Defense Secretary James Mattis is well aware he and incoming national security adviser John Bolton don’t entirely share the same worldview, but that won’t stop him from trying to form a “partnership” with Trump’s controversial new hire.
“I look forward to working with him — no reservations, no concerns at all,” Mattis told reporters. “Last time I checked he’s an American and I can work with an American. I’m not in the least bit concerned with that sort of thing.”
Speculation that Mattis was unhappy with Trump's newest hire started piling up over the weekend and into Monday, with the New York Times reporting that the Defense Secretary had told confidants he didn’t know if he could work with Bolton.
Mattis didn’t entirely push back when asked by reporters if the two had stark differences in ideologies, acknowledging “there’s some different worldviews.” But he added “that’s the normal thing you want unless you want groupthink.”
Mattis and Bolton appear at odds on the most pressing foreign policy issues facing the U.S., most notably the twin threats of North Korea and Iran. Bolton has publicly and repeatedly advocated for military intervention in North Korea and Iran, while Mattis, who’s no stranger to military conflict, has struck a more even tone, highlighting his preference for diplomatic solutions.
This wouldn't be the first time Mattis has differed with his boss. He has publicly disagreed with Trump’s decision to withdraw from the Paris climate pact, voiced his support for the Iran deal, and opposed the president’s ban on transgender service members, for example.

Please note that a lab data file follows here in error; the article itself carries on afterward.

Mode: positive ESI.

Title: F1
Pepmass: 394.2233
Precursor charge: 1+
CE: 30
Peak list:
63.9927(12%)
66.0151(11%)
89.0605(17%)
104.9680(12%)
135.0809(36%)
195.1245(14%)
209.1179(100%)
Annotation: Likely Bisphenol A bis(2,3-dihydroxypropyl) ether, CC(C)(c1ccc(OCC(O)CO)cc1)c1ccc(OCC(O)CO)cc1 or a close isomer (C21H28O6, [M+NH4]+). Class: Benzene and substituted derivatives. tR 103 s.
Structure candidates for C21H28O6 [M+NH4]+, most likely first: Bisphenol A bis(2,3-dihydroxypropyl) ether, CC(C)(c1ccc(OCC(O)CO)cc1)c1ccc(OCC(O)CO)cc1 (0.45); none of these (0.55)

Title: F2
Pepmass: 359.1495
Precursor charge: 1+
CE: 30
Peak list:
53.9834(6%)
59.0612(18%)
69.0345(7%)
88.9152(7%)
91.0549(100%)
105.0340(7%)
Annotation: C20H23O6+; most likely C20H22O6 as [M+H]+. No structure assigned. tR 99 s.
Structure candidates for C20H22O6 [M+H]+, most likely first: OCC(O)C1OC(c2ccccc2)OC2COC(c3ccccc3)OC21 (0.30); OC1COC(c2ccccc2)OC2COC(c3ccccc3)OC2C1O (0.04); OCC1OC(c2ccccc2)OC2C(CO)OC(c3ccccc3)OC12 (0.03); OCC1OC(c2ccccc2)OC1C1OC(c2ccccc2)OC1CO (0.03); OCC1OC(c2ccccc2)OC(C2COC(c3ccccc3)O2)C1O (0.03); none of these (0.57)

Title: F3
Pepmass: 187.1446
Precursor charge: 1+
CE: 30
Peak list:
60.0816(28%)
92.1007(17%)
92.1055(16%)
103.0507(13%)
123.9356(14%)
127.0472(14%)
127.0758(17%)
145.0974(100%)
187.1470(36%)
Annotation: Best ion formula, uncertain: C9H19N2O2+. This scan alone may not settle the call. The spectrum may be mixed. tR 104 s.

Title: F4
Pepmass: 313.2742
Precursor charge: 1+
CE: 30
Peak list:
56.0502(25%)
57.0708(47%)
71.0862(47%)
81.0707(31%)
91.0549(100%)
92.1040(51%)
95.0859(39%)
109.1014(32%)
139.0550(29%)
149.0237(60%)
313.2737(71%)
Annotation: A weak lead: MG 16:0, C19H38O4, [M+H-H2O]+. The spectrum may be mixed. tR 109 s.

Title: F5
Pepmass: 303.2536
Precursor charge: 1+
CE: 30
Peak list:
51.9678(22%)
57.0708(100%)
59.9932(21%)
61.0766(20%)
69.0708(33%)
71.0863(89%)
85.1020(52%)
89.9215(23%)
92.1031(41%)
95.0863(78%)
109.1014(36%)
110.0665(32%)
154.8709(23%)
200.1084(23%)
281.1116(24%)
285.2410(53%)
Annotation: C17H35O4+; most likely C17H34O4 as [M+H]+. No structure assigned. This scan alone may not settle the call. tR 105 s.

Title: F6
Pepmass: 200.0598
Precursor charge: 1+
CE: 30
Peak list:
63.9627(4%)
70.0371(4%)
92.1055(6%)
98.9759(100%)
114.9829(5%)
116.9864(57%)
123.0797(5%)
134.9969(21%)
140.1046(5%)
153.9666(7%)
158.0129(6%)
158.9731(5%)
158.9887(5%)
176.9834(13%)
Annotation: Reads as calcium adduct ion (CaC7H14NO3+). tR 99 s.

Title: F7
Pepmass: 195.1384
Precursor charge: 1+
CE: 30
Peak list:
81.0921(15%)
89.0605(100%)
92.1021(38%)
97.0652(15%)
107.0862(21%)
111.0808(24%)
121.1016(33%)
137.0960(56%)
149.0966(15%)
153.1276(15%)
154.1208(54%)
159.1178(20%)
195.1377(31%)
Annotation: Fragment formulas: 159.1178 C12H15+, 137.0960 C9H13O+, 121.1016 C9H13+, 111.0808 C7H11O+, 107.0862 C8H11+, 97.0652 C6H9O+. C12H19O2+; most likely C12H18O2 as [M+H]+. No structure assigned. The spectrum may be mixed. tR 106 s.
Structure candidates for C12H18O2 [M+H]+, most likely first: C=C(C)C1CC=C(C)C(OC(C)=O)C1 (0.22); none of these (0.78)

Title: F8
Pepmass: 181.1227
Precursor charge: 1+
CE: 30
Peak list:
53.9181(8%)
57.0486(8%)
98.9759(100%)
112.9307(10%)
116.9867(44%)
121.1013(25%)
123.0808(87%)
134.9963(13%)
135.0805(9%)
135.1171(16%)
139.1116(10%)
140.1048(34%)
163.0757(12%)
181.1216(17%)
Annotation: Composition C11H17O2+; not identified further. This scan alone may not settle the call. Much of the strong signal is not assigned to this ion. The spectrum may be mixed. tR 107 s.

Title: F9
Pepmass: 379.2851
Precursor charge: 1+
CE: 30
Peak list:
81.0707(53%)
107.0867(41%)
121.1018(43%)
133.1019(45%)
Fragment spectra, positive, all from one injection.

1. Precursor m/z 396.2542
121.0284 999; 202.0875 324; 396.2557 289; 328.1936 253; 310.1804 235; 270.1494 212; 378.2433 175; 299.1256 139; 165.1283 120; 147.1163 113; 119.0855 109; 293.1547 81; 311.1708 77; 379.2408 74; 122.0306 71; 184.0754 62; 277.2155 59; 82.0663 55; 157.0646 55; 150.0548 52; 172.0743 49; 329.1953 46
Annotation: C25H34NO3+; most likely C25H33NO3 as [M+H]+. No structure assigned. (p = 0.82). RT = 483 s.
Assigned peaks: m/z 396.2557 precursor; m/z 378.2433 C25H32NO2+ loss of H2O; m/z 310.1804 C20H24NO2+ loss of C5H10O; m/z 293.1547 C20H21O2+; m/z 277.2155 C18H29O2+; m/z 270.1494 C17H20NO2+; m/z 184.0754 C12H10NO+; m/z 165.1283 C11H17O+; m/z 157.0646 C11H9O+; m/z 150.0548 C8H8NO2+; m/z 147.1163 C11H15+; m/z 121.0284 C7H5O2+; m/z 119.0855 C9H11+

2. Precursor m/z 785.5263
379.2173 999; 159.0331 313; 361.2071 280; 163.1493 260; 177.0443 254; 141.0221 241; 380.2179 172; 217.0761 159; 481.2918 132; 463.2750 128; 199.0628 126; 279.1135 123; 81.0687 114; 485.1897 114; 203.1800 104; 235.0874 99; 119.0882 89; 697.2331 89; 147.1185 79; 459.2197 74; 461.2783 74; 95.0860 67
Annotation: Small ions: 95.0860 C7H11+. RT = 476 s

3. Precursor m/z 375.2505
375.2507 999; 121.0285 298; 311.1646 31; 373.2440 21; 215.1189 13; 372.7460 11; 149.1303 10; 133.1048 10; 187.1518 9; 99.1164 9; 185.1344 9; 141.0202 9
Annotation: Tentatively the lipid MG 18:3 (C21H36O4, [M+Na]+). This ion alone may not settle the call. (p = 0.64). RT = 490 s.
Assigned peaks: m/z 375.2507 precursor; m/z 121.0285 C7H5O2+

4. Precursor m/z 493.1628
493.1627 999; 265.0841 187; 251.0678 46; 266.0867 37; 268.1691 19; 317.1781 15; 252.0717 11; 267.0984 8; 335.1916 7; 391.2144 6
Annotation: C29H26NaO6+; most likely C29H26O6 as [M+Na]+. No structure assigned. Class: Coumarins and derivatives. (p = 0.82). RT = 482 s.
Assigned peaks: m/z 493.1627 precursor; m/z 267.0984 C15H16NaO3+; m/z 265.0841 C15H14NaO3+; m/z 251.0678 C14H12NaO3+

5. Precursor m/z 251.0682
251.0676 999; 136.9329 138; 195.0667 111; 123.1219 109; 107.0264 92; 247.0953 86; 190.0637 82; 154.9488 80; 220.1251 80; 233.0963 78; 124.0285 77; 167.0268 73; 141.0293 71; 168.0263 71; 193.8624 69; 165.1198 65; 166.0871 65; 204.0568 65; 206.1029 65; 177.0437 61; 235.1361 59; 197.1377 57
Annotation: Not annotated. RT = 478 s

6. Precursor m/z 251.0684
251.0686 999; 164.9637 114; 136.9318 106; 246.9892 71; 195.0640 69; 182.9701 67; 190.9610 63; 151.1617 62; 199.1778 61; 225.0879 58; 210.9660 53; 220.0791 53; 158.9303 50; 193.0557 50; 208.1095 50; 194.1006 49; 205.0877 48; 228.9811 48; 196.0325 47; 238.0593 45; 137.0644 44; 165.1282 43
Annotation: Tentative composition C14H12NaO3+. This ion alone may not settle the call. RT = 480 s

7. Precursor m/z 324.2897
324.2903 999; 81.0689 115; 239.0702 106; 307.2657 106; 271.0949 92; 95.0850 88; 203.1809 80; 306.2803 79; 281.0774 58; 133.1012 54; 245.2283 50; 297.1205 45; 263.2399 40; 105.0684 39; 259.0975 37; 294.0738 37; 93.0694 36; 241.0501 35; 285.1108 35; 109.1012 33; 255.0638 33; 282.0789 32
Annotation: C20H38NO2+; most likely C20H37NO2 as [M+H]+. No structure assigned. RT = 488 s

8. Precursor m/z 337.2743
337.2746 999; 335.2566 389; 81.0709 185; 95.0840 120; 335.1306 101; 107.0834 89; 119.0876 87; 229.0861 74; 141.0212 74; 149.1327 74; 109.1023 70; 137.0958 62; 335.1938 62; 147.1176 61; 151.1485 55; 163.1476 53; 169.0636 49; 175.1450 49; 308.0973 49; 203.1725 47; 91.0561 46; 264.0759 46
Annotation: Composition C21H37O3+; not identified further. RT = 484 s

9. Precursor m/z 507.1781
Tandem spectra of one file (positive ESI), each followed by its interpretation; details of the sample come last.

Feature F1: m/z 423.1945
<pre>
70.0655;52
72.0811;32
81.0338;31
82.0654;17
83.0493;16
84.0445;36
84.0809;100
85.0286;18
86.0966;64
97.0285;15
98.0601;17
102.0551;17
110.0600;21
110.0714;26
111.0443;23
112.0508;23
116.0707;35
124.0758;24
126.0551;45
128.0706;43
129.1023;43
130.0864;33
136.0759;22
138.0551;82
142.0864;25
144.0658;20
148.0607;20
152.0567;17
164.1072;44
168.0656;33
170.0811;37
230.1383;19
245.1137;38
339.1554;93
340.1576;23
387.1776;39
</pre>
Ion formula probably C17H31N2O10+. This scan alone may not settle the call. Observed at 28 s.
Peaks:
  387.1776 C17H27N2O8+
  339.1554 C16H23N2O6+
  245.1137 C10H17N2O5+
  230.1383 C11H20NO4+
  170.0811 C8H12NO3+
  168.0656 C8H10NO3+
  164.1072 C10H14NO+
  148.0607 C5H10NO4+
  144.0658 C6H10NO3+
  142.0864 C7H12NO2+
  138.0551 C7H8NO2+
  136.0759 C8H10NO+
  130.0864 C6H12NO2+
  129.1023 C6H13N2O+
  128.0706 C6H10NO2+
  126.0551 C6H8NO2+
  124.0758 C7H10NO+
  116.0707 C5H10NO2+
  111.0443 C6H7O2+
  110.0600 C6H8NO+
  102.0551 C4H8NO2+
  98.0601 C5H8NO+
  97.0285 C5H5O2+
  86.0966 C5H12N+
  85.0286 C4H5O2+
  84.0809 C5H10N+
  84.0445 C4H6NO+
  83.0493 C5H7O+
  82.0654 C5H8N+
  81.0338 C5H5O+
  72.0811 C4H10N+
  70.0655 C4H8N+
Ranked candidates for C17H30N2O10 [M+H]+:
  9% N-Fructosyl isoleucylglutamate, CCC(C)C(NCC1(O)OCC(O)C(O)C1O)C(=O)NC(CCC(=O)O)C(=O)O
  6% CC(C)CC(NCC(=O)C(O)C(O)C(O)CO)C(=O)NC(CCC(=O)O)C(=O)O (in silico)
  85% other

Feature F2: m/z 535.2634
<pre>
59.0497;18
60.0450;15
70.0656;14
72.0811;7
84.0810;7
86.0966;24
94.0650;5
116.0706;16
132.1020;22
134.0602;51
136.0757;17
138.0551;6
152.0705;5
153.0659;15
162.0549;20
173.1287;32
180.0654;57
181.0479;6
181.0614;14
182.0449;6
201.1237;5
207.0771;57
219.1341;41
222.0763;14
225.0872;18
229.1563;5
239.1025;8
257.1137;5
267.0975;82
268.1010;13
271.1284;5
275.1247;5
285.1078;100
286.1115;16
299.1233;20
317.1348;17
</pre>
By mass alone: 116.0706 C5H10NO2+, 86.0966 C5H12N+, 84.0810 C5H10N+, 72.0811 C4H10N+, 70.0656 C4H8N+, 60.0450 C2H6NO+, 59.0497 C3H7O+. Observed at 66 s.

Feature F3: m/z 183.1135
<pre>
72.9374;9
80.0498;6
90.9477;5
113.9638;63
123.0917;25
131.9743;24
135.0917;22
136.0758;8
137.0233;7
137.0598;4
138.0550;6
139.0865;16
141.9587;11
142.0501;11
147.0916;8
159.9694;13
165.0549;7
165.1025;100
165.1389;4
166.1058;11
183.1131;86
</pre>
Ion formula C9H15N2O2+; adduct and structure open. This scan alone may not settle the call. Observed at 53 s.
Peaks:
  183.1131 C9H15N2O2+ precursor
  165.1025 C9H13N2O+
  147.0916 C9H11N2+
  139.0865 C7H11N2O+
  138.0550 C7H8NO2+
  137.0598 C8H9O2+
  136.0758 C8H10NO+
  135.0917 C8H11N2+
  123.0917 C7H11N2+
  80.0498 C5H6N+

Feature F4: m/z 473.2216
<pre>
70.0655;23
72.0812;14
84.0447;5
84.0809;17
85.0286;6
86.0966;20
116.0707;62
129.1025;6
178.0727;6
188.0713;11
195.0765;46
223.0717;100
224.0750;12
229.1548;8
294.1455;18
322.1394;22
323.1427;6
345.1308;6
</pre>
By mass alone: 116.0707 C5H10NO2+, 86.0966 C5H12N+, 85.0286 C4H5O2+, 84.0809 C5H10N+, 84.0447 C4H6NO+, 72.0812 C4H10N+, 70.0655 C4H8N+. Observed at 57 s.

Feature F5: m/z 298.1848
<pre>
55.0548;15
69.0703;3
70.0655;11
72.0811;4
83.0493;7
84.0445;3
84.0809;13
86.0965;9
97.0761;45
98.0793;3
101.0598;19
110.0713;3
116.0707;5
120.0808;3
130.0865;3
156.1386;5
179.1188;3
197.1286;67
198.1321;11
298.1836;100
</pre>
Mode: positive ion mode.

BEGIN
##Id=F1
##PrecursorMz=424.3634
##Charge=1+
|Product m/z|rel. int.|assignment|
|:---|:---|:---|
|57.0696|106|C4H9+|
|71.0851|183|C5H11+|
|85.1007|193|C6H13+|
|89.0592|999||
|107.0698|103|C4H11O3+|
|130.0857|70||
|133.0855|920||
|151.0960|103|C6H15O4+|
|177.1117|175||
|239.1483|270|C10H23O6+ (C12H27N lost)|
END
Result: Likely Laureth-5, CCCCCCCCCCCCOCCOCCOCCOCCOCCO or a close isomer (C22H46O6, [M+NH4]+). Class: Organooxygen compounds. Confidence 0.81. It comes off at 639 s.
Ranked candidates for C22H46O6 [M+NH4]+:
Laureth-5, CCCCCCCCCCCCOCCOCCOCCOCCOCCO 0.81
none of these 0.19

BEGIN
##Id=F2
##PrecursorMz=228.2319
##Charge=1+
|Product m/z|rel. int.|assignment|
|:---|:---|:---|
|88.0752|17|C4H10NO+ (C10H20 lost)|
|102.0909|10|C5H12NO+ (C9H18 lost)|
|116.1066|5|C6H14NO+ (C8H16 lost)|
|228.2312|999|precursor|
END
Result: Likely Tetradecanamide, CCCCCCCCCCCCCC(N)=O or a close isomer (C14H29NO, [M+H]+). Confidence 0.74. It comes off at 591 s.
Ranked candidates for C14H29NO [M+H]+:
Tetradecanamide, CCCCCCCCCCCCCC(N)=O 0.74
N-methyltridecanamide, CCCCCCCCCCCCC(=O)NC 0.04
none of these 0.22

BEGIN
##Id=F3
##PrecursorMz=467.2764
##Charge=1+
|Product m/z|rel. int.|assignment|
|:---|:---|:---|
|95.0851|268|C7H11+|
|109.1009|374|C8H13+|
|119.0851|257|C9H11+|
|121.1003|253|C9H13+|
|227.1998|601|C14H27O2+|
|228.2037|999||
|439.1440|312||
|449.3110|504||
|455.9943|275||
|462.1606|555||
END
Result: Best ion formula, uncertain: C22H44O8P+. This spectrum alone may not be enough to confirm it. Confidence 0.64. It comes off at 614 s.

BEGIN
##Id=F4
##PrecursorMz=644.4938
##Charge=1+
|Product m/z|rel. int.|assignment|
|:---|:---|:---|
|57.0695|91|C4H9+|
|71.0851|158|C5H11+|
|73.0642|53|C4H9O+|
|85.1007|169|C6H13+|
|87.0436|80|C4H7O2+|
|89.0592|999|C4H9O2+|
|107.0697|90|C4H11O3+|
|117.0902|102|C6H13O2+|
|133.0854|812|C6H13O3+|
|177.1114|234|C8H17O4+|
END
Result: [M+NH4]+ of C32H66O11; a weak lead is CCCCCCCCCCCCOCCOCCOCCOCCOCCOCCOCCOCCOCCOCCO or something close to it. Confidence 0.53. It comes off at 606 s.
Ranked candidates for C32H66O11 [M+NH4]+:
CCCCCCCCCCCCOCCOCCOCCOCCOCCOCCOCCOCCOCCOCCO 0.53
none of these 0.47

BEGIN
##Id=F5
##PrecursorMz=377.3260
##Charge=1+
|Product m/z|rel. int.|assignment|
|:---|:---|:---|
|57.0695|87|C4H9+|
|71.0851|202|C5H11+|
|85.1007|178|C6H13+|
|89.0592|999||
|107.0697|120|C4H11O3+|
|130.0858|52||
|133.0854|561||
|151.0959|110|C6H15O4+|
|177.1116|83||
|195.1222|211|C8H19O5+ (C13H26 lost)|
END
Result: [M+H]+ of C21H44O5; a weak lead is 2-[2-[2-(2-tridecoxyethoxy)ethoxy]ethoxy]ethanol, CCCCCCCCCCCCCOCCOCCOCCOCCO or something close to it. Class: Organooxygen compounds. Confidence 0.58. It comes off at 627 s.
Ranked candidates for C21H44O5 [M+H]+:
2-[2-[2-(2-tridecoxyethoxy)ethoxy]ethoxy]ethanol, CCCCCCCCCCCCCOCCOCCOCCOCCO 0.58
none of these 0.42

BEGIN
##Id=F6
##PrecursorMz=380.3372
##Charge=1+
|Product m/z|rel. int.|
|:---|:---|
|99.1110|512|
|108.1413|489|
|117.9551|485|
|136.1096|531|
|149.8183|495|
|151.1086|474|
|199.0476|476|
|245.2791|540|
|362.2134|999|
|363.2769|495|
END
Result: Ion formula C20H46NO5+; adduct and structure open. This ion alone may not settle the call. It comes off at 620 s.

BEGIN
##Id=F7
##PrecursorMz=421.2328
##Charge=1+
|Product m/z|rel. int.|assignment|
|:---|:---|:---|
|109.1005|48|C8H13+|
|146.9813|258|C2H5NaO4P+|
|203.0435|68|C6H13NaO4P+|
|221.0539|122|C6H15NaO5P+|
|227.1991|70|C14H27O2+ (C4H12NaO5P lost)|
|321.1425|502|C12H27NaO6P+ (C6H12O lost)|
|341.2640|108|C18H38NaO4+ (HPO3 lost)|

But the Defense Secretary may find himself increasingly isolated among Trump’s retooled cabinet.
With the addition of Bolton and CIA director Mike Pompeo to the State Department, Mattis is now firmly surrounded by well-known war hawks.
“Bolton is a flamethrower,” Robert Deitz, who was Senior Councillor to former CIA Director Michael Hayden from 2006 to 2009, told VICE News shortly after Bolton's appointment was announced. “Now you have a flamethrower backing up a flamethrower. Who’s going to provide the temperance that’s needed in that White House?”
Bolton, who will take over from his predecessor, H.R. McMaster, on April 9, is considered an extreme hawk even in Republican circles. He has advocated for military intervention in Libya, Syria, Iraq, Iran, and just last month, North Korea.
Cover image: Defense Secretary Jim Mattis, left, and Vice President Mike Pence, right, listen to President Donald Trump, center, speaks in the Diplomatic Room of the White House in Washington, Friday, March 23, 2018, about the $1.3 trillion spending bill. (AP Photo/Pablo Martinez Monsivais)